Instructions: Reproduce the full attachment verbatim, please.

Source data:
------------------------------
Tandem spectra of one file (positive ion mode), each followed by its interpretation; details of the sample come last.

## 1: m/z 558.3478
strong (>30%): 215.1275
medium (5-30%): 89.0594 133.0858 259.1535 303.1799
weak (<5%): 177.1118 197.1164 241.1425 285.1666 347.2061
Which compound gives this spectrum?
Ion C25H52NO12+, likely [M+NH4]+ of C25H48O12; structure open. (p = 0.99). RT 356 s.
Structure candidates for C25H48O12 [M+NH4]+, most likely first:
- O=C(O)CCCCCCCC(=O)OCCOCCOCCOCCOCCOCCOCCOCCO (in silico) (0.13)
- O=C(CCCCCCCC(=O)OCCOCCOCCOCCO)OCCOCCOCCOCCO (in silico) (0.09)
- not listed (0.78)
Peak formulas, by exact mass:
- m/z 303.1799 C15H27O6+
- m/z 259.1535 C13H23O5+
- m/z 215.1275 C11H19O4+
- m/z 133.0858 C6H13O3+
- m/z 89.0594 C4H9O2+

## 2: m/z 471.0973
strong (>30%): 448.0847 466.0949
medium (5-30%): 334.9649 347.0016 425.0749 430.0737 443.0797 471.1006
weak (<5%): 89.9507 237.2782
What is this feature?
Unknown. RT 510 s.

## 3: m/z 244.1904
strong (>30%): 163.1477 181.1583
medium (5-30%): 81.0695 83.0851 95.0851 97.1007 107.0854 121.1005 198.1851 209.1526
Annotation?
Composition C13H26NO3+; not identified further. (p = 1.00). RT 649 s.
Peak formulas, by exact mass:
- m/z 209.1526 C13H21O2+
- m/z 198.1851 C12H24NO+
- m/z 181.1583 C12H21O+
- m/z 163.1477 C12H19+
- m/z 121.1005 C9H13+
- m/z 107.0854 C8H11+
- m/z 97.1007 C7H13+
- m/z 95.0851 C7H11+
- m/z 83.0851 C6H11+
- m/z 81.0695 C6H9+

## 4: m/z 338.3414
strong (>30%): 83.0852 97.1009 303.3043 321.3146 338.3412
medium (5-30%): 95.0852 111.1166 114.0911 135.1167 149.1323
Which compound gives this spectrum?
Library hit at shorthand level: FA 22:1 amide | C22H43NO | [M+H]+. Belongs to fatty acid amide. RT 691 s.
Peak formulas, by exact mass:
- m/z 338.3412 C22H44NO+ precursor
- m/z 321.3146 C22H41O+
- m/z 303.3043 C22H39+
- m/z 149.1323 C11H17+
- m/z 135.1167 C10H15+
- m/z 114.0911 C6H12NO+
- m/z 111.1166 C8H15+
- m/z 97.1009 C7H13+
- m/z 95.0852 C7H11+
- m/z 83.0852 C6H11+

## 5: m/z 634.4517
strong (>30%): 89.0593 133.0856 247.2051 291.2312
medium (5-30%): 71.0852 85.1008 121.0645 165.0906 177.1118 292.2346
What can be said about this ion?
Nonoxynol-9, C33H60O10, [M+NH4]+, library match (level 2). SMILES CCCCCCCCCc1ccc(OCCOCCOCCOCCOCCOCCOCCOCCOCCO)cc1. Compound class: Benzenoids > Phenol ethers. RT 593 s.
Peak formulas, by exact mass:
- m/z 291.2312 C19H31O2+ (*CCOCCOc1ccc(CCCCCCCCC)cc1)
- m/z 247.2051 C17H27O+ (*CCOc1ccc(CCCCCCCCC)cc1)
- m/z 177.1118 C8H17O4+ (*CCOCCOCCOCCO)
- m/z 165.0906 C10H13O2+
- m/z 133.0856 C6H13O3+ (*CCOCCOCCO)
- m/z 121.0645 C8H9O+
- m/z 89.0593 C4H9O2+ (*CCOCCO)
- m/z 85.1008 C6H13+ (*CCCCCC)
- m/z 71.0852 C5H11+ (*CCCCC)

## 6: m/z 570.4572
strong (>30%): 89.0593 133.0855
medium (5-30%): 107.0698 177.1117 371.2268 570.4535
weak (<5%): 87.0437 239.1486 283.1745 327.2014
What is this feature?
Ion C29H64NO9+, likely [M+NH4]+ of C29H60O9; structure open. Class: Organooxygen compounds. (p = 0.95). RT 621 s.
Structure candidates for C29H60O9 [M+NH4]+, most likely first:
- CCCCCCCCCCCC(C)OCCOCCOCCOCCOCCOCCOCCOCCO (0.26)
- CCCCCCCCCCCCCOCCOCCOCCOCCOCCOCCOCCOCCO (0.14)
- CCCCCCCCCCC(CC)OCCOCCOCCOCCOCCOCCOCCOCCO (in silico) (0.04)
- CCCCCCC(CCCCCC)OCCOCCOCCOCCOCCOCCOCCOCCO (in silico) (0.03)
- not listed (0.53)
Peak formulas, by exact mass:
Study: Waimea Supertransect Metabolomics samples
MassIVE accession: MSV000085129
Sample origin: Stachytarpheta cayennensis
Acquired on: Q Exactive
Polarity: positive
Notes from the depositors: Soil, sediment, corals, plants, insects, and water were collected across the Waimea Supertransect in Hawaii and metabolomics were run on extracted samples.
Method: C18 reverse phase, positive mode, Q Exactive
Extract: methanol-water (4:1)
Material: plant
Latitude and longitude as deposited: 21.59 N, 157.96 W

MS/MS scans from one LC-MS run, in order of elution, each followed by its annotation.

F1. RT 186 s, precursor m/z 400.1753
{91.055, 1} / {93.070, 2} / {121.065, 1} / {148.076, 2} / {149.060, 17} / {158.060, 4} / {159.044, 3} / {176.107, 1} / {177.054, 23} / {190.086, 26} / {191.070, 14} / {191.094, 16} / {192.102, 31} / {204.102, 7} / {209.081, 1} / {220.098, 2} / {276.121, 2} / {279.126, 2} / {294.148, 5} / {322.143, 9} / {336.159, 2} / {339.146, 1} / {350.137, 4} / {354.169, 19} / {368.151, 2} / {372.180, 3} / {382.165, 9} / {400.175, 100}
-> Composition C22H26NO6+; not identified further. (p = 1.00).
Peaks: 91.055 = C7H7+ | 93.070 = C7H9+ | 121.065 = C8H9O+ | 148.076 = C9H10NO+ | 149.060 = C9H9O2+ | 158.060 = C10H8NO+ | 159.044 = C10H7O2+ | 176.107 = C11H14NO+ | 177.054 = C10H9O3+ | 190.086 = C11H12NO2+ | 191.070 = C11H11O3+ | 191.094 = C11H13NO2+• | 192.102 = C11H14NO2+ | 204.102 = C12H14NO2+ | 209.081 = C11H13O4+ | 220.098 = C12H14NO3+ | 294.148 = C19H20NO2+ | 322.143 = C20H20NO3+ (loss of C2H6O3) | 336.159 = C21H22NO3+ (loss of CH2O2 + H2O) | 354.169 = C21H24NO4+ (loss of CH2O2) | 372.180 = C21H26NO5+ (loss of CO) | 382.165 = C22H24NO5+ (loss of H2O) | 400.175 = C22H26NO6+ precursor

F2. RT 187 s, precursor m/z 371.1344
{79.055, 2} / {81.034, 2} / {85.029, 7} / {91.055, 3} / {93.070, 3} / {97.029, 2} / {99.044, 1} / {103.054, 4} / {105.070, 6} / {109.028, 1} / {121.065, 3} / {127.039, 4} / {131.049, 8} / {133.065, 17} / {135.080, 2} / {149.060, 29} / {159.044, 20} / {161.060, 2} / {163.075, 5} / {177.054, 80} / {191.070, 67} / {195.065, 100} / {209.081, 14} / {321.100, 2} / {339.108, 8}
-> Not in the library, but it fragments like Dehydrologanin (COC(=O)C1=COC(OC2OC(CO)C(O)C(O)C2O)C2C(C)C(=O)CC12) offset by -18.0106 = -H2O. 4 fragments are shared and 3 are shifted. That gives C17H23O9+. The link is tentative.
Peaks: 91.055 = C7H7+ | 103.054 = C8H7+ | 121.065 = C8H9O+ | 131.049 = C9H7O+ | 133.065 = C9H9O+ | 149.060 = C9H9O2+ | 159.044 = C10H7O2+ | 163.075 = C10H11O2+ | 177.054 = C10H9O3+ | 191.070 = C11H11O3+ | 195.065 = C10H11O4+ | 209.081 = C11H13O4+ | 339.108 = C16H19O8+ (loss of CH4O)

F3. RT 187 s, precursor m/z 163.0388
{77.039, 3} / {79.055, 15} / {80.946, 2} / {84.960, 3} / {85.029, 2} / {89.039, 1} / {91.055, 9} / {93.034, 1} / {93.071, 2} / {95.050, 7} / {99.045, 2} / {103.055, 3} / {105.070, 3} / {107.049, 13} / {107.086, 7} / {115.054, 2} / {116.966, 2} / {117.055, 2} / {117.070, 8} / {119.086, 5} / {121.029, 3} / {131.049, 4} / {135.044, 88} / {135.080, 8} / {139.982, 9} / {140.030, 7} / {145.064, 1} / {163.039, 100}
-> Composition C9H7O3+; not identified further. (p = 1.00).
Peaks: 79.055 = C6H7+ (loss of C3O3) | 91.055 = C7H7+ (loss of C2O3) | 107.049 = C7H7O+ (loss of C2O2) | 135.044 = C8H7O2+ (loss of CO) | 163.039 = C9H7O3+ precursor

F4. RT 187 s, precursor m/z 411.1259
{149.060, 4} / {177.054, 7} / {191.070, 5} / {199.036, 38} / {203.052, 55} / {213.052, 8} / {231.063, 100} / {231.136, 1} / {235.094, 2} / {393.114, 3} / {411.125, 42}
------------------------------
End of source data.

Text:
Tandem spectra of one file (positive ion mode), each followed by its interpretation; details of the sample come last.

## 1: m/z 558.3478
strong (>30%): 215.1275
medium (5-30%): 89.0594 133.0858 259.1535 303.1799
weak (<5%): 177.1118 197.1164 241.1425 285.1666 347.2061
Which compound gives this spectrum?
Ion C25H52NO12+, likely [M+NH4]+ of C25H48O12; structure open. (p = 0.99). RT 356 s.
Structure candidates for C25H48O12 [M+NH4]+, most likely first:
- O=C(O)CCCCCCCC(=O)OCCOCCOCCOCCOCCOCCOCCOCCO (in silico) (0.13)
- O=C(CCCCCCCC(=O)OCCOCCOCCOCCO)OCCOCCOCCOCCO (in silico) (0.09)
- not listed (0.78)
Peak formulas, by exact mass:
- m/z 303.1799 C15H27O6+
- m/z 259.1535 C13H23O5+
- m/z 215.1275 C11H19O4+
- m/z 133.0858 C6H13O3+
- m/z 89.0594 C4H9O2+

## 2: m/z 471.0973
strong (>30%): 448.0847 466.0949
medium (5-30%): 334.9649 347.0016 425.0749 430.0737 443.0797 471.1006
weak (<5%): 89.9507 237.2782
What is this feature?
Unknown. RT 510 s.

## 3: m/z 244.1904
strong (>30%): 163.1477 181.1583
medium (5-30%): 81.0695 83.0851 95.0851 97.1007 107.0854 121.1005 198.1851 209.1526
Annotation?
Composition C13H26NO3+; not identified further. (p = 1.00). RT 649 s.
Peak formulas, by exact mass:
- m/z 209.1526 C13H21O2+
- m/z 198.1851 C12H24NO+
- m/z 181.1583 C12H21O+
- m/z 163.1477 C12H19+
- m/z 121.1005 C9H13+
- m/z 107.0854 C8H11+
- m/z 97.1007 C7H13+
- m/z 95.0851 C7H11+
- m/z 83.0851 C6H11+
- m/z 81.0695 C6H9+

## 4: m/z 338.3414
strong (>30%): 83.0852 97.1009 303.3043 321.3146 338.3412
medium (5-30%): 95.0852 111.1166 114.0911 135.1167 149.1323
Which compound gives this spectrum?
Library hit at shorthand level: FA 22:1 amide | C22H43NO | [M+H]+. Belongs to fatty acid amide. RT 691 s.
Peak formulas, by exact mass:
- m/z 338.3412 C22H44NO+ precursor
- m/z 321.3146 C22H41O+
- m/z 303.3043 C22H39+
- m/z 149.1323 C11H17+
- m/z 135.1167 C10H15+
- m/z 114.0911 C6H12NO+
- m/z 111.1166 C8H15+
- m/z 97.1009 C7H13+
- m/z 95.0852 C7H11+
- m/z 83.0852 C6H11+

## 5: m/z 634.4517
strong (>30%): 89.0593 133.0856 247.2051 291.2312
medium (5-30%): 71.0852 85.1008 121.0645 165.0906 177.1118 292.2346
What can be said about this ion?
Nonoxynol-9, C33H60O10, [M+NH4]+, library match (level 2). SMILES CCCCCCCCCc1ccc(OCCOCCOCCOCCOCCOCCOCCOCCOCCO)cc1. Compound class: Benzenoids > Phenol ethers. RT 593 s.
Peak formulas, by exact mass:
- m/z 291.2312 C19H31O2+ (*CCOCCOc1ccc(CCCCCCCCC)cc1)
- m/z 247.2051 C17H27O+ (*CCOc1ccc(CCCCCCCCC)cc1)
- m/z 177.1118 C8H17O4+ (*CCOCCOCCOCCO)
- m/z 165.0906 C10H13O2+
- m/z 133.0856 C6H13O3+ (*CCOCCOCCO)
- m/z 121.0645 C8H9O+
- m/z 89.0593 C4H9O2+ (*CCOCCO)
- m/z 85.1008 C6H13+ (*CCCCCC)
- m/z 71.0852 C5H11+ (*CCCCC)

## 6: m/z 570.4572
strong (>30%): 89.0593 133.0855
medium (5-30%): 107.0698 177.1117 371.2268 570.4535
weak (<5%): 87.0437 239.1486 283.1745 327.2014
What is this feature?
Ion C29H64NO9+, likely [M+NH4]+ of C29H60O9; structure open. Class: Organooxygen compounds. (p = 0.95). RT 621 s.
Structure candidates for C29H60O9 [M+NH4]+, most likely first:
- CCCCCCCCCCCC(C)OCCOCCOCCOCCOCCOCCOCCOCCO (0.26)
- CCCCCCCCCCCCCOCCOCCOCCOCCOCCOCCOCCOCCO (0.14)
- CCCCCCCCCCC(CC)OCCOCCOCCOCCOCCOCCOCCOCCO (in silico) (0.04)
- CCCCCCC(CCCCCC)OCCOCCOCCOCCOCCOCCOCCOCCO (in silico) (0.03)
- not listed (0.53)
Peak formulas, by exact mass:
Study: Waimea Supertransect Metabolomics samples
MassIVE accession: MSV000085129
Sample origin: Stachytarpheta cayennensis
Acquired on: Q Exactive
Polarity: positive
Notes from the depositors: Soil, sediment, corals, plants, insects, and water were collected across the Waimea Supertransect in Hawaii and metabolomics were run on extracted samples.
Method: C18 reverse phase, positive mode, Q Exactive
Extract: methanol-water (4:1)
Material: plant
Latitude and longitude as deposited: 21.59 N, 157.96 W

MS/MS scans from one LC-MS run, in order of elution, each followed by its annotation.

F1. RT 186 s, precursor m/z 400.1753
{91.055, 1} / {93.070, 2} / {121.065, 1} / {148.076, 2} / {149.060, 17} / {158.060, 4} / {159.044, 3} / {176.107, 1} / {177.054, 23} / {190.086, 26} / {191.070, 14} / {191.094, 16} / {192.102, 31} / {204.102, 7} / {209.081, 1} / {220.098, 2} / {276.121, 2} / {279.126, 2} / {294.148, 5} / {322.143, 9} / {336.159, 2} / {339.146, 1} / {350.137, 4} / {354.169, 19} / {368.151, 2} / {372.180, 3} / {382.165, 9} / {400.175, 100}
-> Composition C22H26NO6+; not identified further. (p = 1.00).
Peaks: 91.055 = C7H7+ | 93.070 = C7H9+ | 121.065 = C8H9O+ | 148.076 = C9H10NO+ | 149.060 = C9H9O2+ | 158.060 = C10H8NO+ | 159.044 = C10H7O2+ | 176.107 = C11H14NO+ | 177.054 = C10H9O3+ | 190.086 = C11H12NO2+ | 191.070 = C11H11O3+ | 191.094 = C11H13NO2+• | 192.102 = C11H14NO2+ | 204.102 = C12H14NO2+ | 209.081 = C11H13O4+ | 220.098 = C12H14NO3+ | 294.148 = C19H20NO2+ | 322.143 = C20H20NO3+ (loss of C2H6O3) | 336.159 = C21H22NO3+ (loss of CH2O2 + H2O) | 354.169 = C21H24NO4+ (loss of CH2O2) | 372.180 = C21H26NO5+ (loss of CO) | 382.165 = C22H24NO5+ (loss of H2O) | 400.175 = C22H26NO6+ precursor

F2. RT 187 s, precursor m/z 371.1344
{79.055, 2} / {81.034, 2} / {85.029, 7} / {91.055, 3} / {93.070, 3} / {97.029, 2} / {99.044, 1} / {103.054, 4} / {105.070, 6} / {109.028, 1} / {121.065, 3} / {127.039, 4} / {131.049, 8} / {133.065, 17} / {135.080, 2} / {149.060, 29} / {159.044, 20} / {161.060, 2} / {163.075, 5} / {177.054, 80} / {191.070, 67} / {195.065, 100} / {209.081, 14} / {321.100, 2} / {339.108, 8}
-> Not in the library, but it fragments like Dehydrologanin (COC(=O)C1=COC(OC2OC(CO)C(O)C(O)C2O)C2C(C)C(=O)CC12) offset by -18.0106 = -H2O. 4 fragments are shared and 3 are shifted. That gives C17H23O9+. The link is tentative.
Peaks: 91.055 = C7H7+ | 103.054 = C8H7+ | 121.065 = C8H9O+ | 131.049 = C9H7O+ | 133.065 = C9H9O+ | 149.060 = C9H9O2+ | 159.044 = C10H7O2+ | 163.075 = C10H11O2+ | 177.054 = C10H9O3+ | 191.070 = C11H11O3+ | 195.065 = C10H11O4+ | 209.081 = C11H13O4+ | 339.108 = C16H19O8+ (loss of CH4O)

F3. RT 187 s, precursor m/z 163.0388
{77.039, 3} / {79.055, 15} / {80.946, 2} / {84.960, 3} / {85.029, 2} / {89.039, 1} / {91.055, 9} / {93.034, 1} / {93.071, 2} / {95.050, 7} / {99.045, 2} / {103.055, 3} / {105.070, 3} / {107.049, 13} / {107.086, 7} / {115.054, 2} / {116.966, 2} / {117.055, 2} / {117.070, 8} / {119.086, 5} / {121.029, 3} / {131.049, 4} / {135.044, 88} / {135.080, 8} / {139.982, 9} / {140.030, 7} / {145.064, 1} / {163.039, 100}
-> Composition C9H7O3+; not identified further. (p = 1.00).
Peaks: 79.055 = C6H7+ (loss of C3O3) | 91.055 = C7H7+ (loss of C2O3) | 107.049 = C7H7O+ (loss of C2O2) | 135.044 = C8H7O2+ (loss of CO) | 163.039 = C9H7O3+ precursor

F4. RT 187 s, precursor m/z 411.1259
{149.060, 4} / {177.054, 7} / {191.070, 5} / {199.036, 38} / {203.052, 55} / {213.052, 8} / {231.063, 100} / {231.136, 1} / {235.094, 2} / {393.114, 3} / {411.125, 42}